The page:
Such an alignment occurs by chance only about once a decade, so a GRB 080319B is a rare catch.
J.D. Harrington | EurekAlert!
Move over, lasers: Scientists can now create holograms from neutrons, too
21.10.2016 | National Institute of Standards and Technology (NIST)
Finding the lightest superdeformed triaxial atomic nucleus
20.10.2016 | The Henryk Niewodniczanski Institute of Nuclear Physics Polish Academy of Sciences
Researchers from the Institute for Quantum Computing (IQC) at the University of Waterloo led the development of a new extensible wiring technique capable of controlling superconducting quantum bits, representing a significant step towards to the realization of a scalable quantum computer.
"The quantum socket is a wiring method that uses three-dimensional wires based on spring-loaded pins to address individual qubits," said Jeremy Béjanin, a PhD...
In a paper in Scientific Reports, a research team at Worcester Polytechnic Institute describes a novel light-activated phenomenon that could become the basis for applications as diverse as microscopic robotic grippers and more efficient solar cells.
A research team at Worcester Polytechnic Institute (WPI) has developed a revolutionary, light-activated semiconductor nanocomposite material that can be used...
By forcefully embedding two silicon atoms in a diamond matrix, Sandia researchers have demonstrated for the first time on a single chip all the components needed to create a quantum bridge to link quantum computers together.
"People have already built small quantum computers," says Sandia researcher Ryan Camacho. "Maybe the first useful one won't be a single giant quantum computer...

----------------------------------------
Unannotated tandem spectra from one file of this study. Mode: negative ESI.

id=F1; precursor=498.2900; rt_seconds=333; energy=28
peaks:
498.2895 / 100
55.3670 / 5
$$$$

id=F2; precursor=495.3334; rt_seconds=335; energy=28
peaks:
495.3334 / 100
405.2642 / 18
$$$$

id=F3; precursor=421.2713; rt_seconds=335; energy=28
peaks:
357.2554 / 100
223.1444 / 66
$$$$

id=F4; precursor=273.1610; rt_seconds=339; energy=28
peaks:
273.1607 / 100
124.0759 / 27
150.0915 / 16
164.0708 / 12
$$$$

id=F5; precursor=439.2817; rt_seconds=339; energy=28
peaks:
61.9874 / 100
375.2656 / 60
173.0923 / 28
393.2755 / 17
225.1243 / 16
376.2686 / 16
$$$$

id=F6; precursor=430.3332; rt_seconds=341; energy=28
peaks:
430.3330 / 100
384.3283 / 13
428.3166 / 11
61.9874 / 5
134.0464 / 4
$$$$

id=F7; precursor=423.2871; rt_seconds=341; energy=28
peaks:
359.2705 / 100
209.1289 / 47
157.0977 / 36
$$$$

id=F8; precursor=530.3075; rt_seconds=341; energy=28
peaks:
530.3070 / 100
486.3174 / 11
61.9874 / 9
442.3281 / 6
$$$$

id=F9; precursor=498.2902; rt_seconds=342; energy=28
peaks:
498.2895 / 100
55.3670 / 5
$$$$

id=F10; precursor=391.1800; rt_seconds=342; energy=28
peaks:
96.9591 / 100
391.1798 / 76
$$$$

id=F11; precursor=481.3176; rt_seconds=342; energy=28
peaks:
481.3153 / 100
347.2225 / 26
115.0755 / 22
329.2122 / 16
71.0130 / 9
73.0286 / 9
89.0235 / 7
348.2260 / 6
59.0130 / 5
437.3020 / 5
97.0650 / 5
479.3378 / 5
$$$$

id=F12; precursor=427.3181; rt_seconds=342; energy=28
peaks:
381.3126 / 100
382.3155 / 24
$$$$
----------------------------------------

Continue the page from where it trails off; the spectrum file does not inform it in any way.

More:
COMPAMED has become the leading international marketplace for suppliers of medical manufacturing. The trade fair, which takes place every November and is co-located to MEDICA in Dusseldorf, has been steadily growing over the past years and shows that medical technology remains a rapidly growing market.
In 2016, the joint pavilion by the IVAM Microtechnology Network, the Product Market “High-tech for Medical Devices”, will be located in Hall 8a again and will...
'Ferroelectric' materials can switch between different states of electrical polarization in response to an external electric field. This flexibility means they show promise for many applications, for example in electronic devices and computer memory. Current ferroelectric materials are highly valued for their thermal and chemical stability and rapid electro-mechanical responses, but creating a material that is scalable down to the tiny sizes needed for technologies like silicon-based semiconductors (Si-based CMOS) has proven challenging.
Now, Hiroshi Funakubo and co-workers at the Tokyo Institute of Technology, in collaboration with researchers across Japan, have conducted experiments to...
14.10.2016 | Event News
14.10.2016 | Event News
12.10.2016 | Event News
21.10.2016 | Health and Medicine
21.10.2016 | Information Technology
21.10.2016 | Materials Sciences